The reason it’s not an issue for classical singers is that, in classical music and opera, it is EXPECTED that the singer will switch into their head voice. In contemporary music, NO ONE wants to have that sound in their singing (because it sounds like opera!).
So, how do we sing loud without strain if there is a limit to how high the chest voice can go?
We utilize one or both of the contemporary techniques. Belt is a contemporary technique that has a similar power and loudness that the classical chest voice offers, only there’s one major benefit to choosing belt: it doesn’t have a limit like the chest voice does. When sound is in a belt placement, it can be as loud as you want as high as you want without experiencing any strain or fatigue.
Mix is the other contemporary technique and it has a lot of flexibility, but it isn’t typically chosen by singers looking to sing loud without strain. This is because belt is inherently louder than mix and it has a similar range. It is a more forward, more familiar-sounding take on the classical head voice, only without the breaks. It can be loud, but typically isn’t.
To learn more about how to make a proper belt placement so you can sing loud without strain, check out this quick video:
Sing Loud Without Strain Must-Know #3: Make the Right Space in the Mouth
In order to sing loud without strain, all three of these elements of technique must be working together like a well-oiled machine. The third element in this trifecta is to make the right space in the mouth.
Just like how the kind of music you are singing determines the placement you should choose to use for your song, the kind of placement you choose determines the shape and space required inside your mouth, particularly when it comes to loud or high singing.
In order to get louder (as well as higher), more space is required inside the mouth. However, just like how the kind of music you are singing determines the placement you should choose, the kind of space you make when singing louder and higher is determined by the placement you choose to use in your singing.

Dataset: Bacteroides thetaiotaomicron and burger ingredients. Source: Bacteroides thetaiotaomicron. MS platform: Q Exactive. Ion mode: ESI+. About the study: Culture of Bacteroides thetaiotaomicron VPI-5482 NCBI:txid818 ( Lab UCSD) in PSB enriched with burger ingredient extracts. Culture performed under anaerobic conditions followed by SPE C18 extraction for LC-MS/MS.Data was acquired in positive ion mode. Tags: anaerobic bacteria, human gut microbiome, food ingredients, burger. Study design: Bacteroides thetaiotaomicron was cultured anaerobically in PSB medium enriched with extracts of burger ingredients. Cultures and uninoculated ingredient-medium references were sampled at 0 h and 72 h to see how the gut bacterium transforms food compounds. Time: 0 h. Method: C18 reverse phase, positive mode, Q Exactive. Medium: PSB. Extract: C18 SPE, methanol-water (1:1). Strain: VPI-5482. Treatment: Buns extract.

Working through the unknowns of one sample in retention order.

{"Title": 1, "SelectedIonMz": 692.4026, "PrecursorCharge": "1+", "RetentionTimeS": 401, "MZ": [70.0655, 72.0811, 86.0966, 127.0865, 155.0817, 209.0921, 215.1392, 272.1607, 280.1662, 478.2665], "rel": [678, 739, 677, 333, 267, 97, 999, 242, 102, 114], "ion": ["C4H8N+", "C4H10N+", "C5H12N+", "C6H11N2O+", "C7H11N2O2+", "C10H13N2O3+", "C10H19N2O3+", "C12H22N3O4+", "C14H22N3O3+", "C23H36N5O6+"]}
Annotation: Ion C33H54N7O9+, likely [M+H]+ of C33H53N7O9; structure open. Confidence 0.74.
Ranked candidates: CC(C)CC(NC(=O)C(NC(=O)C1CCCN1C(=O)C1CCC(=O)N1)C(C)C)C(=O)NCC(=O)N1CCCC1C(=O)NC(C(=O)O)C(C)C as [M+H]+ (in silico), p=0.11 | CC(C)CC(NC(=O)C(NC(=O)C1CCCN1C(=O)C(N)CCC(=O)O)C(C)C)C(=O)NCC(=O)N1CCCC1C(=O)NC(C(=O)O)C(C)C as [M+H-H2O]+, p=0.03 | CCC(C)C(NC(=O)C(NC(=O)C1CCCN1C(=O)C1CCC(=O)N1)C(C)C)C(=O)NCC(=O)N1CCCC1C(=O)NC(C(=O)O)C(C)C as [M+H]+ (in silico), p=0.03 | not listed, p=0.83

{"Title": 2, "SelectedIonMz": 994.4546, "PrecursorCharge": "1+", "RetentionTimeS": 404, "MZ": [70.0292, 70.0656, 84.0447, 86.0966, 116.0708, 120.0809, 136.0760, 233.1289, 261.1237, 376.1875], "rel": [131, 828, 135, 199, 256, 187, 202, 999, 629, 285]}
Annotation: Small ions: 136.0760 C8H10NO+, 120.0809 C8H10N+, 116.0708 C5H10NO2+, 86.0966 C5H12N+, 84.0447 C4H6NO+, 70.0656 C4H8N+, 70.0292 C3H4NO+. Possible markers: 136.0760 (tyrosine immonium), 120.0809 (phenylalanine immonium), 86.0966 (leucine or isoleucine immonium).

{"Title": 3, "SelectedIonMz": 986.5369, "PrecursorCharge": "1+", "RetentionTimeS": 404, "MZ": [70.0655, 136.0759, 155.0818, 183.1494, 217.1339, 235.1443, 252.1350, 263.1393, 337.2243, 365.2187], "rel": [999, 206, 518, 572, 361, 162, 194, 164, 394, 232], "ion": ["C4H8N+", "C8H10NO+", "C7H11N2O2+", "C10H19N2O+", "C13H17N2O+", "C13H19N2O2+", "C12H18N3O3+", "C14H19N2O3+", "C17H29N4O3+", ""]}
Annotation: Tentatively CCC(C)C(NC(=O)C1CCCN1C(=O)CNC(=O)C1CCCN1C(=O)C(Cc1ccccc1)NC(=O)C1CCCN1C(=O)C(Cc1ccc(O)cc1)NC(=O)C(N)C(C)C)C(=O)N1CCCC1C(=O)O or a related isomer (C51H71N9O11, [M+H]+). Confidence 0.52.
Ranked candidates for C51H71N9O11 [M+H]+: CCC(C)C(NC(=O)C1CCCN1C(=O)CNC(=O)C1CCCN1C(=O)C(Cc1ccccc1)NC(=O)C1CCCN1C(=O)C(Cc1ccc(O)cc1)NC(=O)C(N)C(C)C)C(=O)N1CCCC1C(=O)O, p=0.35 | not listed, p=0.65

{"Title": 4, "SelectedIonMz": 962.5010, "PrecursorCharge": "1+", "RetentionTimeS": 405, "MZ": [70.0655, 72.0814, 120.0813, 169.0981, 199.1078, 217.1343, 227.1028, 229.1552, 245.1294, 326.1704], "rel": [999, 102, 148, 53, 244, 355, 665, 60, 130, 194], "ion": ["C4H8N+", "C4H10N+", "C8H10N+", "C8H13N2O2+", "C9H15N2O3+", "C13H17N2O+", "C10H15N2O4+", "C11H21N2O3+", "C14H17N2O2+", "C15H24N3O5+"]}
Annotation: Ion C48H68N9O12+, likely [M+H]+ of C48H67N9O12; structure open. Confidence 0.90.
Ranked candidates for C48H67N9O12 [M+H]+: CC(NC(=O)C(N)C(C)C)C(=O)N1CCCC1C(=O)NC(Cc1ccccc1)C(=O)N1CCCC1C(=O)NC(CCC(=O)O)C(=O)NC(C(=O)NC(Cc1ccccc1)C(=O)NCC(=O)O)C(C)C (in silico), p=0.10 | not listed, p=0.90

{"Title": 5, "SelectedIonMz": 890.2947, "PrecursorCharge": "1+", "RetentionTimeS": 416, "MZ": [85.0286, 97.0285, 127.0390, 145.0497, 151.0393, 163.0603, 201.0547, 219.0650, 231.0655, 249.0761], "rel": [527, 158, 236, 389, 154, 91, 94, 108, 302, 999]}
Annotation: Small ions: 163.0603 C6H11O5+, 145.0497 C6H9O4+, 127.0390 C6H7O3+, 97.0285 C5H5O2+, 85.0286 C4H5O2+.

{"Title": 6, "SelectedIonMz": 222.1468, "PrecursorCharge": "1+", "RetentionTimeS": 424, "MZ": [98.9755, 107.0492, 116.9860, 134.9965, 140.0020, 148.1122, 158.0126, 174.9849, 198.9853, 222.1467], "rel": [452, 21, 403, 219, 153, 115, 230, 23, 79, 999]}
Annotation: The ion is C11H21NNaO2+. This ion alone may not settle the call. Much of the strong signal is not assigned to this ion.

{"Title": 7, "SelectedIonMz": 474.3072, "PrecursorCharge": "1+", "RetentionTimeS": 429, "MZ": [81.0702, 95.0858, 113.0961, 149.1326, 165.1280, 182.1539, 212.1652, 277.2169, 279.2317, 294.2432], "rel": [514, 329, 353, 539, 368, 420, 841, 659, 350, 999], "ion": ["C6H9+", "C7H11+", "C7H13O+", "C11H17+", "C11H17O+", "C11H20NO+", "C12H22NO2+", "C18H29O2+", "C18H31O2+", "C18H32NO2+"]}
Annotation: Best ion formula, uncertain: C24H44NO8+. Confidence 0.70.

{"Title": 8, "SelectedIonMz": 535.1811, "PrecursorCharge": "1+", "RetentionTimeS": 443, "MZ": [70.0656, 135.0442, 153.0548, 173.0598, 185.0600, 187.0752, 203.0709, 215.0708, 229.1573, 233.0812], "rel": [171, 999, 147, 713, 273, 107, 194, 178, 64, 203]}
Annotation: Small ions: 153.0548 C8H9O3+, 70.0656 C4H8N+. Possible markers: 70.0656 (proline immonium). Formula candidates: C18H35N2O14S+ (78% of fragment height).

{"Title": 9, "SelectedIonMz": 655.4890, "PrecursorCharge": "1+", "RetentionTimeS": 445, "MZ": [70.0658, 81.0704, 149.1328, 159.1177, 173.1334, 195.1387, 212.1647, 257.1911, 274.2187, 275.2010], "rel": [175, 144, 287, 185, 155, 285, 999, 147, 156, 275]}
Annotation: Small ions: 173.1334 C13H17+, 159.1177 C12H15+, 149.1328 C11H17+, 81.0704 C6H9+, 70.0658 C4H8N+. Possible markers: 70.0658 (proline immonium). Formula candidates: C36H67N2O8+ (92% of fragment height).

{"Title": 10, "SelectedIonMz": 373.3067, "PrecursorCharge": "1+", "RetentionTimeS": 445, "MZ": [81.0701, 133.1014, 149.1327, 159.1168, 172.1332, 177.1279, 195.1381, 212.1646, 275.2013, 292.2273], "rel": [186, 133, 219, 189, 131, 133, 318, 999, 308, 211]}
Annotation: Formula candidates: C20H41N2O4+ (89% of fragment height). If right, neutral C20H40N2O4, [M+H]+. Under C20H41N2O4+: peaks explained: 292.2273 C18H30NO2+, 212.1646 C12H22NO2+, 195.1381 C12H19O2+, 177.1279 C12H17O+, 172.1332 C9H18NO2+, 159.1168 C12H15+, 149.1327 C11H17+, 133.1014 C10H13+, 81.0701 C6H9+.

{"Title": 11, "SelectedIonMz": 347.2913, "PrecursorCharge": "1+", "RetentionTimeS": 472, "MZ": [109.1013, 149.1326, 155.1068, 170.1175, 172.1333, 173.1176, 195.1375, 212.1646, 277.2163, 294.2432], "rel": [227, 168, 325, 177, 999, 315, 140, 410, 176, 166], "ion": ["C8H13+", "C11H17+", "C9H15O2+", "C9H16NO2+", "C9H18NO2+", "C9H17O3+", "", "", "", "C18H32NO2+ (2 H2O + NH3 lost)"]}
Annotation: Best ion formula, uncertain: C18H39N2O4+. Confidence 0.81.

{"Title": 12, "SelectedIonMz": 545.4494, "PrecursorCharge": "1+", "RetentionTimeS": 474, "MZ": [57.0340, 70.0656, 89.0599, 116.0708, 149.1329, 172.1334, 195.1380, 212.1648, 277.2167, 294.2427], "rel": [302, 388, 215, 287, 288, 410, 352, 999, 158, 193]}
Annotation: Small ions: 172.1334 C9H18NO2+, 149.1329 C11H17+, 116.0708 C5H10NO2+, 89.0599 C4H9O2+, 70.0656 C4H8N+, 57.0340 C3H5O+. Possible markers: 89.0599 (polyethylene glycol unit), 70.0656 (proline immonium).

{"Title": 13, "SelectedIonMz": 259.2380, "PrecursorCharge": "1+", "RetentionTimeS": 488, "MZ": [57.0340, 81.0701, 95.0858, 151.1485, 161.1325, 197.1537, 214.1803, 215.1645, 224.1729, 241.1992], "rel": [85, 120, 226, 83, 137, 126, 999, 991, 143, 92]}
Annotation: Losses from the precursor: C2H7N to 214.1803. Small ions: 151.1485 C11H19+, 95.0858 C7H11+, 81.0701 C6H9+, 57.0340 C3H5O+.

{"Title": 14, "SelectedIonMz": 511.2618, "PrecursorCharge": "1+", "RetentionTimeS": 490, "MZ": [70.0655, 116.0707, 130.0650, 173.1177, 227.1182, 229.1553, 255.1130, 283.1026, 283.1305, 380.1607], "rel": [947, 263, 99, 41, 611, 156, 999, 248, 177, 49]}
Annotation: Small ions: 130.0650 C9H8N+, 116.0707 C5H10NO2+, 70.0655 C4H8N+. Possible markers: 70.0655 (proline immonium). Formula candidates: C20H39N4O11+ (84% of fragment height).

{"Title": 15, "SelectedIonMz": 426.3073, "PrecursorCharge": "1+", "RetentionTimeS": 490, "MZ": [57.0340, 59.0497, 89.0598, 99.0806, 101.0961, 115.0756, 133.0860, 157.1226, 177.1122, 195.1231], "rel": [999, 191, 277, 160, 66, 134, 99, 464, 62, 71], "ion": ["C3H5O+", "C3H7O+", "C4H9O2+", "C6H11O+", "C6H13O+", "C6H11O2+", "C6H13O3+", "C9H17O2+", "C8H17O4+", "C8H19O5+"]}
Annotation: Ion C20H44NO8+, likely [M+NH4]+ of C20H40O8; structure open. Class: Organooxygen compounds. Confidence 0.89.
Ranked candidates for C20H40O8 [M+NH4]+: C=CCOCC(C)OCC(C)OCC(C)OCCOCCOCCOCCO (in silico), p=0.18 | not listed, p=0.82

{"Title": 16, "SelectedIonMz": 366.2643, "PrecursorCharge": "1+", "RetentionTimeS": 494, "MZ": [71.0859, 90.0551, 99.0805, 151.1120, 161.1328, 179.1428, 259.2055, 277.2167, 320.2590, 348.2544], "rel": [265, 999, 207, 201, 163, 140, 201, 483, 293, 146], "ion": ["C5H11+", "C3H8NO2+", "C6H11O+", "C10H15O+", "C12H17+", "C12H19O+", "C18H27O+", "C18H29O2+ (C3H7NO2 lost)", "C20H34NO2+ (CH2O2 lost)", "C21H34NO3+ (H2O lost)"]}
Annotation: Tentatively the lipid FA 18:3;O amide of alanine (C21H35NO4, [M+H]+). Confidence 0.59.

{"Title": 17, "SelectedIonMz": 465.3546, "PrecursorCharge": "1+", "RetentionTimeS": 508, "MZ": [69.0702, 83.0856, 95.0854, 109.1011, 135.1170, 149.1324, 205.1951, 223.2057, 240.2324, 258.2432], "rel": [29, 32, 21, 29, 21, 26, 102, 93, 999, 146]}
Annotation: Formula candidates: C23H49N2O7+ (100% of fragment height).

If you are choosing to use a classical singing technique (either placing in the chest, the head, or both), you’ll need to first drop your jaw to make more sound and then widen as necessary to accommodate the loudness or highness of a pitch.
If you are choosing to use a contemporary singing technique (either belting or mixing which are both placed in the nose), you’ll need to first widen your mouth to make more sound and then drop your jaw as necessary to accommodate the loudness or highness of a pitch. Making more space in the wrong direction can cause unnecessary strain to the voice. This is because making the wrong direction of space affects proper placement.
We said in element #2 that the chest voice is created when the soft palate is raised in the back like a yawn which blocks the passage into the nose. We also said this chest voice has a limit and that it can be dangerous to stretch past that limit. So, if a singer is choosing to belt so they don’t have the limitations of the chest, when they start to get louder or higher, they know they have to make more space inside the mouth. That can easily be misinterpreted as making more space in the back – like you would for a chest voice or head voice sound – which would cause that soft palate to raise. If that soft palate raises but the singer thinks she is belting, the loudness she is creating in that space is going to hurt her throat and cause all kinds of strain and fatigue.
Another part of making the right space is modifying vowel shapes to accommodate a loud or high pitch. Certain vowels will inherently cause the mouth to be more closed (like the “o” in “closed” or the “ooh” in “you”). When the vowels are closed, the singer is unable to make the right space without modifying the vowel. So, vowel modification is required in order to create the right space in the mouth.
To learn more about creating the right space in the mouth so you can sing loud without strain, check out this quick video:
When all 3 of these must-haves are working together in your singing, you will have the ability to sing loud without strain!